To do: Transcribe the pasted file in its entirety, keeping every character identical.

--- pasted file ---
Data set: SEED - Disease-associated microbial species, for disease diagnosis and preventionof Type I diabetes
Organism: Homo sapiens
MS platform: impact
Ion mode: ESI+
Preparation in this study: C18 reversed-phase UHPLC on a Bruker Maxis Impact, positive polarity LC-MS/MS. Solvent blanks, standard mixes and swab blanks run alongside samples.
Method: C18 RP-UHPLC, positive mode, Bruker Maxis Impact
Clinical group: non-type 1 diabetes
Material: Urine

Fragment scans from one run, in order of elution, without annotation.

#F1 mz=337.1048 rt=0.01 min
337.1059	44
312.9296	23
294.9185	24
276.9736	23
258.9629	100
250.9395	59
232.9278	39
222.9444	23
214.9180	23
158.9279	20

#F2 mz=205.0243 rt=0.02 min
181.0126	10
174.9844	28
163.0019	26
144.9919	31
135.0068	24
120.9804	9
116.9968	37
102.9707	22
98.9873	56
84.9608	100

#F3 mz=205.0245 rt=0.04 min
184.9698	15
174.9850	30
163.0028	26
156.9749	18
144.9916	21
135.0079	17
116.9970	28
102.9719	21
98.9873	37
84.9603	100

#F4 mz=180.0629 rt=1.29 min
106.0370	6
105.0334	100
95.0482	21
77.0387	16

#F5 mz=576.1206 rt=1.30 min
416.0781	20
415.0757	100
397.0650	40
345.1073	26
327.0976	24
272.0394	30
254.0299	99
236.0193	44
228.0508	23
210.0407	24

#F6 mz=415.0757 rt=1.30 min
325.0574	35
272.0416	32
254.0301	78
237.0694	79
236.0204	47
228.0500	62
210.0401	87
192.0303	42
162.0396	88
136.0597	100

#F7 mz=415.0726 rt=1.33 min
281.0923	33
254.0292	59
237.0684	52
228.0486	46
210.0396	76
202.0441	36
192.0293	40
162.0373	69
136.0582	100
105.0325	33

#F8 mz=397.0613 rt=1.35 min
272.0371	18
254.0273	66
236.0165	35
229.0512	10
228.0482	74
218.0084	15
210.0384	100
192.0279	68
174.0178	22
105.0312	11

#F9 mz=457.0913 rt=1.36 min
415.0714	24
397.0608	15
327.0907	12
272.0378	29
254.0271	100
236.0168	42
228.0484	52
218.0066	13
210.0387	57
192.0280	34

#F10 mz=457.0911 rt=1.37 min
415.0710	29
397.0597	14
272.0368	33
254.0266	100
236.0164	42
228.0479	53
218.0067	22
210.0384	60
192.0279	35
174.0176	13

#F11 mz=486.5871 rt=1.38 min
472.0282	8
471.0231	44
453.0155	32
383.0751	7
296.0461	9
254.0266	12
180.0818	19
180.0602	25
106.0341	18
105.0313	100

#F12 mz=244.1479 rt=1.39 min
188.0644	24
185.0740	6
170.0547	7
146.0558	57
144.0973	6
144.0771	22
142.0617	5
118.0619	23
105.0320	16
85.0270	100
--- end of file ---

Data set: SEED - Disease-associated microbial species, for disease diagnosis and preventionof Type I diabetes
Organism: Homo sapiens
MS platform: impact
Ion mode: ESI+
Preparation in this study: C18 reversed-phase UHPLC on a Bruker Maxis Impact, positive polarity LC-MS/MS. Solvent blanks, standard mixes and swab blanks run alongside samples.
Method: C18 RP-UHPLC, positive mode, Bruker Maxis Impact
Clinical group: non-type 1 diabetes
Material: Urine

Fragment scans from one run, in order of elution, without annotation.

#F1 mz=337.1048 rt=0.01 min
337.1059	44
312.9296	23
294.9185	24
276.9736	23
258.9629	100
250.9395	59
232.9278	39
222.9444	23
214.9180	23
158.9279	20

#F2 mz=205.0243 rt=0.02 min
181.0126	10
174.9844	28
163.0019	26
144.9919	31
135.0068	24
120.9804	9
116.9968	37
102.9707	22
98.9873	56
84.9608	100

#F3 mz=205.0245 rt=0.04 min
184.9698	15
174.9850	30
163.0028	26
156.9749	18
144.9916	21
135.0079	17
116.9970	28
102.9719	21
98.9873	37
84.9603	100

#F4 mz=180.0629 rt=1.29 min
106.0370	6
105.0334	100
95.0482	21
77.0387	16

#F5 mz=576.1206 rt=1.30 min
416.0781	20
415.0757	100
397.0650	40
345.1073	26
327.0976	24
272.0394	30
254.0299	99
236.0193	44
228.0508	23
210.0407	24

#F6 mz=415.0757 rt=1.30 min
325.0574	35
272.0416	32
254.0301	78
237.0694	79
236.0204	47
228.0500	62
210.0401	87
192.0303	42
162.0396	88
136.0597	100

#F7 mz=415.0726 rt=1.33 min
281.0923	33
254.0292	59
237.0684	52
228.0486	46
210.0396	76
202.0441	36
192.0293	40
162.0373	69
136.0582	100
105.0325	33

#F8 mz=397.0613 rt=1.35 min
272.0371	18
254.0273	66
236.0165	35
229.0512	10
228.0482	74
218.0084	15
210.0384	100
192.0279	68
174.0178	22
105.0312	11

#F9 mz=457.0913 rt=1.36 min
415.0714	24
397.0608	15
327.0907	12
272.0378	29
254.0271	100
236.0168	42
228.0484	52
218.0066	13
210.0387	57
192.0280	34

#F10 mz=457.0911 rt=1.37 min
415.0710	29
397.0597	14
272.0368	33
254.0266	100
236.0164	42
228.0479	53
218.0067	22
210.0384	60
192.0279	35
174.0176	13

#F11 mz=486.5871 rt=1.38 min
472.0282	8
471.0231	44
453.0155	32
383.0751	7
296.0461	9
254.0266	12
180.0818	19
180.0602	25
106.0341	18
105.0313	100

#F12 mz=244.1479 rt=1.39 min
188.0644	24
185.0740	6
170.0547	7
146.0558	57
144.0973	6
144.0771	22
142.0617	5
118.0619	23
105.0320	16
85.0270	100